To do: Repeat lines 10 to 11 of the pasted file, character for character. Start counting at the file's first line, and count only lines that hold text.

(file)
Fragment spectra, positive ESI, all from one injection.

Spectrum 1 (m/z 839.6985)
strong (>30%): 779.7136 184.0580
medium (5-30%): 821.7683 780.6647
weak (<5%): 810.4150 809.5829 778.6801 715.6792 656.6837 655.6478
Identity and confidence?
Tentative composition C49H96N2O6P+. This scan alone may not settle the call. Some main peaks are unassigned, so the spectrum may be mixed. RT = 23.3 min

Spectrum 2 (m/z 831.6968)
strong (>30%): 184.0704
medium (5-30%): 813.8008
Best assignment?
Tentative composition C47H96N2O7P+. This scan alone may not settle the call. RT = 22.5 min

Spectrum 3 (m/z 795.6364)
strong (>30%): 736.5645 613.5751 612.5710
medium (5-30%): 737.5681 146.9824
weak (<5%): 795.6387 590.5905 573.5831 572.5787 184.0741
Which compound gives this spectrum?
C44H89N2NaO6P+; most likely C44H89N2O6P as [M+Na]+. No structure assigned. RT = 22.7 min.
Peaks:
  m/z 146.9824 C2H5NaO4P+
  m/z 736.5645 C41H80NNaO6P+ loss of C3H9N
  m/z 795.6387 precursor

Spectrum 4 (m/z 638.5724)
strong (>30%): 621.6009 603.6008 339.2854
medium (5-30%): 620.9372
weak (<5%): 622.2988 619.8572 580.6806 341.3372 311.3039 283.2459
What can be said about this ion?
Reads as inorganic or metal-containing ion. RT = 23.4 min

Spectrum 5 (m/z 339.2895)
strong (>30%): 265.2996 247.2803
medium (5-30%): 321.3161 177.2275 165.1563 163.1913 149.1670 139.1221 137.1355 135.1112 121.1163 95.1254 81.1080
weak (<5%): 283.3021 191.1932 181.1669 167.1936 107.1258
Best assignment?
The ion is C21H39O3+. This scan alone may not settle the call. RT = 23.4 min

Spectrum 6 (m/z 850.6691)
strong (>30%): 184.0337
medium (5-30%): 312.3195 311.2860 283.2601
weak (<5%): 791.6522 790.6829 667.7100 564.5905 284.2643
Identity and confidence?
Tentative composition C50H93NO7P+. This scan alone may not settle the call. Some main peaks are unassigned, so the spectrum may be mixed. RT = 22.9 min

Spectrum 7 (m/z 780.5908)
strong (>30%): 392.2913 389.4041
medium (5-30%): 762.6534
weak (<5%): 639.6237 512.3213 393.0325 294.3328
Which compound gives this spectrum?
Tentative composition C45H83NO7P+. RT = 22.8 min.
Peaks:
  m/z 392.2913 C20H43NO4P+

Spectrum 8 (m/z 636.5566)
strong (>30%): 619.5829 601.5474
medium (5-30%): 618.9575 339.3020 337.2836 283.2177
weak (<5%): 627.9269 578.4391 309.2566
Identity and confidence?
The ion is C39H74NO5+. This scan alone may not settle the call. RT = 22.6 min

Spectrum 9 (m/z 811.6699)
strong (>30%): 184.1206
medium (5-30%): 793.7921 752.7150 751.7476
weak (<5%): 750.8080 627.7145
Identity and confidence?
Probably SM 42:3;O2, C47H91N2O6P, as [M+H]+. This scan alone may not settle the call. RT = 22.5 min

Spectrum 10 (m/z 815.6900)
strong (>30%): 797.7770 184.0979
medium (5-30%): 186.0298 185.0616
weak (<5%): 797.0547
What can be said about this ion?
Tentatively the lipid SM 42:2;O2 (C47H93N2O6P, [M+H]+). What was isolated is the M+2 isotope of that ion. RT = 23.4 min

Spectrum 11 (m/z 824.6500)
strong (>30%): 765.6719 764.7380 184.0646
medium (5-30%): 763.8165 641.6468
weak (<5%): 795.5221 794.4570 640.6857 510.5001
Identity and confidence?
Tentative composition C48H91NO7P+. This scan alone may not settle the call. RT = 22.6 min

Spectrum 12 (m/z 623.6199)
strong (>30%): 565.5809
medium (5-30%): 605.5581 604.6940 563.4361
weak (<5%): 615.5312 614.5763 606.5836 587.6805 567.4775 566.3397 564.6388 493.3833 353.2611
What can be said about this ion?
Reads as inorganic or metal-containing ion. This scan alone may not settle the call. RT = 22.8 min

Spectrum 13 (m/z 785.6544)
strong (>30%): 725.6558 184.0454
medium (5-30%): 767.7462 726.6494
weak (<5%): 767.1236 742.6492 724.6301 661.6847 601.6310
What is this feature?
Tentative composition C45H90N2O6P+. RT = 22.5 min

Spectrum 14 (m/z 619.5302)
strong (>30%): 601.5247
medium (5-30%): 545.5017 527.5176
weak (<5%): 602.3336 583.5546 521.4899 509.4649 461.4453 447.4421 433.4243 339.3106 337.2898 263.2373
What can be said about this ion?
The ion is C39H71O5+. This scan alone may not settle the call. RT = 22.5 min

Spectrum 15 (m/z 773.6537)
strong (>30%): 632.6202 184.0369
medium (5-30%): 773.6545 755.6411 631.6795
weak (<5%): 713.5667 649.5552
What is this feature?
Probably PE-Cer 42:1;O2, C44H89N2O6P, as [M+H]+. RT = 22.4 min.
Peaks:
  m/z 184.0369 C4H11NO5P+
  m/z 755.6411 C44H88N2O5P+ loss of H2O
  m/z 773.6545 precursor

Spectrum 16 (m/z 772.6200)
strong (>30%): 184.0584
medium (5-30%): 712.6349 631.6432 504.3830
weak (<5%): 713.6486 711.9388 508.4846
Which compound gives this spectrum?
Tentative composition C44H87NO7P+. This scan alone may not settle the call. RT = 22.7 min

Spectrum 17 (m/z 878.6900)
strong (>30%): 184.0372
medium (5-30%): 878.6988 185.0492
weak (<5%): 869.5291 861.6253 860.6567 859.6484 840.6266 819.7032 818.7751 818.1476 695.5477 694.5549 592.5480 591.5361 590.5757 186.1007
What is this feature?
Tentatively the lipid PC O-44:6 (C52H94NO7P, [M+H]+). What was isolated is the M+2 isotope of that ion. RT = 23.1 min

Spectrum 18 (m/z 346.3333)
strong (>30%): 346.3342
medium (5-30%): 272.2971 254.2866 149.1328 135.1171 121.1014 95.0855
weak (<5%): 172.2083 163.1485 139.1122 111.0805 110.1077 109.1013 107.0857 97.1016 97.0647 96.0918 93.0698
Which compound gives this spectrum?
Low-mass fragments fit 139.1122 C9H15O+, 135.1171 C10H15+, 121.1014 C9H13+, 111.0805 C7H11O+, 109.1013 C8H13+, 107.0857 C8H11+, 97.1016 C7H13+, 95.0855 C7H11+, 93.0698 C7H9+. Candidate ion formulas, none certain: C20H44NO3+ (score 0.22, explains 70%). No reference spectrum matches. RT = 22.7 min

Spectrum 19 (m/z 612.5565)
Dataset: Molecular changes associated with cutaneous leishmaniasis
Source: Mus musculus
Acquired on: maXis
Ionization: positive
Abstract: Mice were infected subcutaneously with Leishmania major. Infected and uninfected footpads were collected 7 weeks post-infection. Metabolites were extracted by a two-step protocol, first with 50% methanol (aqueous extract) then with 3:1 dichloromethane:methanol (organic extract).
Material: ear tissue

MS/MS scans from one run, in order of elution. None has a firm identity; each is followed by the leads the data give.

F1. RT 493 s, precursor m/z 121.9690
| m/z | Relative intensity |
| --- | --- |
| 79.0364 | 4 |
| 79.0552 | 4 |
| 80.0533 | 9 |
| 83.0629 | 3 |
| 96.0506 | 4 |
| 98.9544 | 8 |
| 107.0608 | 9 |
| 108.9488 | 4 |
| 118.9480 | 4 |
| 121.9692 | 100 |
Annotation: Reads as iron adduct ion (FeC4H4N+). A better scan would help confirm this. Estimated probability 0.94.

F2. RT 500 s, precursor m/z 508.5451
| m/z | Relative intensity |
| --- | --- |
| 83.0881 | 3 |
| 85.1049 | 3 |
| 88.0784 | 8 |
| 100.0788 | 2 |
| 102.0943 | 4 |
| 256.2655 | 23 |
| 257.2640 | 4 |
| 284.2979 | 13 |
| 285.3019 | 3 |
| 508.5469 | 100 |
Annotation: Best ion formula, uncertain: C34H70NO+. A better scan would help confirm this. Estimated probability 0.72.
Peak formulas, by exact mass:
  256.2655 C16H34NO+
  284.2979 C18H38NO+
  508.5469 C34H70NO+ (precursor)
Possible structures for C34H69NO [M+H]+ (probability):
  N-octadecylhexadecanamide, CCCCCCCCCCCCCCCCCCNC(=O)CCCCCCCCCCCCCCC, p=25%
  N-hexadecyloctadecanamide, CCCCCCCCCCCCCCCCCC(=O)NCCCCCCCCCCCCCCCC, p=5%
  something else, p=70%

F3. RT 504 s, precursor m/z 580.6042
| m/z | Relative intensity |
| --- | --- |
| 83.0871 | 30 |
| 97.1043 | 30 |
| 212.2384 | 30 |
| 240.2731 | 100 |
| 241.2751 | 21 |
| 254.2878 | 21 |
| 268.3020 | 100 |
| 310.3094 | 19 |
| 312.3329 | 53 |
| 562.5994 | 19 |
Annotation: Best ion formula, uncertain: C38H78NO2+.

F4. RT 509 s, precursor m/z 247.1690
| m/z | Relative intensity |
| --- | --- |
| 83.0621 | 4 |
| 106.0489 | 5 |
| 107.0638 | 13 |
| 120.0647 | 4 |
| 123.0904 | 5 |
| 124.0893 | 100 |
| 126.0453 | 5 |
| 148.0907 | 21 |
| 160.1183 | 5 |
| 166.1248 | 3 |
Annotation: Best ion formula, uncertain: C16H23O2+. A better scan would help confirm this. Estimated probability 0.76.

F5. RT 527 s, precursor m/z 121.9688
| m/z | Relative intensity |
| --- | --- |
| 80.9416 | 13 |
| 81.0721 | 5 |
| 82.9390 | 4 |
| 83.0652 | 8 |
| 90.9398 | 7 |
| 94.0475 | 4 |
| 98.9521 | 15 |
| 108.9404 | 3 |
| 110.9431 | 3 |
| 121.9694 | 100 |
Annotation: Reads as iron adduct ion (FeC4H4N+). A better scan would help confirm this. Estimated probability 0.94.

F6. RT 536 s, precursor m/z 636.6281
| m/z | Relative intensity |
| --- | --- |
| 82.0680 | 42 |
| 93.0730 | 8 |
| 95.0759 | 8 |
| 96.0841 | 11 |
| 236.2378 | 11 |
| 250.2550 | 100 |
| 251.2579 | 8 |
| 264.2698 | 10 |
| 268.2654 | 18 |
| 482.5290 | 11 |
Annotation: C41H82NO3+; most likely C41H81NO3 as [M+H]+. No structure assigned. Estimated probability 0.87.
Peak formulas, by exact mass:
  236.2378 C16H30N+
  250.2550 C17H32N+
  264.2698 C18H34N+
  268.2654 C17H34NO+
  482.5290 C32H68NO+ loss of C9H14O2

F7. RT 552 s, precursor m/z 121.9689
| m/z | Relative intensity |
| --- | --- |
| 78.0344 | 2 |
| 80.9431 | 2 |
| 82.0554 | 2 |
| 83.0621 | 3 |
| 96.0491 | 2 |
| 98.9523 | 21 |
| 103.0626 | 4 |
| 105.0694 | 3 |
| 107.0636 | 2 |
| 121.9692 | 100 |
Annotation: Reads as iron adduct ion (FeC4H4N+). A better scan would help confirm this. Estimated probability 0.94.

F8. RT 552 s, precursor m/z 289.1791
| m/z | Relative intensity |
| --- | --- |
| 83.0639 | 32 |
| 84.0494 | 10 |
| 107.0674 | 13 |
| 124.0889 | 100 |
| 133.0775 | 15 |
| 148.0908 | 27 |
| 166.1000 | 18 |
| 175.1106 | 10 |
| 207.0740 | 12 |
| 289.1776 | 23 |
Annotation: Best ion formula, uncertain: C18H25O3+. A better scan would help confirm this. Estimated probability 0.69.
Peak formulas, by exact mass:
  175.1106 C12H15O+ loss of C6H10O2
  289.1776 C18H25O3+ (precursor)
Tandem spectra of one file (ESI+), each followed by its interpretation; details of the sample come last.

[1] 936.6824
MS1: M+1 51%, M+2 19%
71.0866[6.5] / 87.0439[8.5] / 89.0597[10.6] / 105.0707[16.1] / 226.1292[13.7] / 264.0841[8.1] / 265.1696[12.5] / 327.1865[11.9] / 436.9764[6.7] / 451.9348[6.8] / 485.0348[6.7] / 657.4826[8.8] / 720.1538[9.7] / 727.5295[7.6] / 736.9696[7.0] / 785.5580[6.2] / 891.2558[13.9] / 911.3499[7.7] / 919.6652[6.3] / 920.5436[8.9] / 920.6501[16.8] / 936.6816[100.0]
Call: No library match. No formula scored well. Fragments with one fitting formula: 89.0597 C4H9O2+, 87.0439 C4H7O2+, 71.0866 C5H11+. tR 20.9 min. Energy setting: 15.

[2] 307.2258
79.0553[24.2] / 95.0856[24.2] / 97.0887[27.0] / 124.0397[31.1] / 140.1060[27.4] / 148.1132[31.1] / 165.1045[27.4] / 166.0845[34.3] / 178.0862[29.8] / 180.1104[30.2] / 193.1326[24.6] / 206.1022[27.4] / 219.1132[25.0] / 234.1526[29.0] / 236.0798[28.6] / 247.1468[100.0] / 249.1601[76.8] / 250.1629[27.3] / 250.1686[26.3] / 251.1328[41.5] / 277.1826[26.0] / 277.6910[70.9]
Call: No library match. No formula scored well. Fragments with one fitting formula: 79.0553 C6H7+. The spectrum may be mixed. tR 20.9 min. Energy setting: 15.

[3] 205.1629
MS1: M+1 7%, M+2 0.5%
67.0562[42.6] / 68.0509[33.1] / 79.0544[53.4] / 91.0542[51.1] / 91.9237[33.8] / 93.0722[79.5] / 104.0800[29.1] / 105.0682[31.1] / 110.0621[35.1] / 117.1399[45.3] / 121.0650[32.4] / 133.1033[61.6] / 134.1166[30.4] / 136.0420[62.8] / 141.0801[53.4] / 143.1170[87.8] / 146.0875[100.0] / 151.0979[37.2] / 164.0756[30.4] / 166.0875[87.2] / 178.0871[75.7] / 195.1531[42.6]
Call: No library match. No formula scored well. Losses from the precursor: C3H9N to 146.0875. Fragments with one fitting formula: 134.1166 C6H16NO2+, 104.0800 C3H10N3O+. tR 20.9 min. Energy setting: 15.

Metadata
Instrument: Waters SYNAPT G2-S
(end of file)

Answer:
medium (5-30%): 813.8008
Best assignment?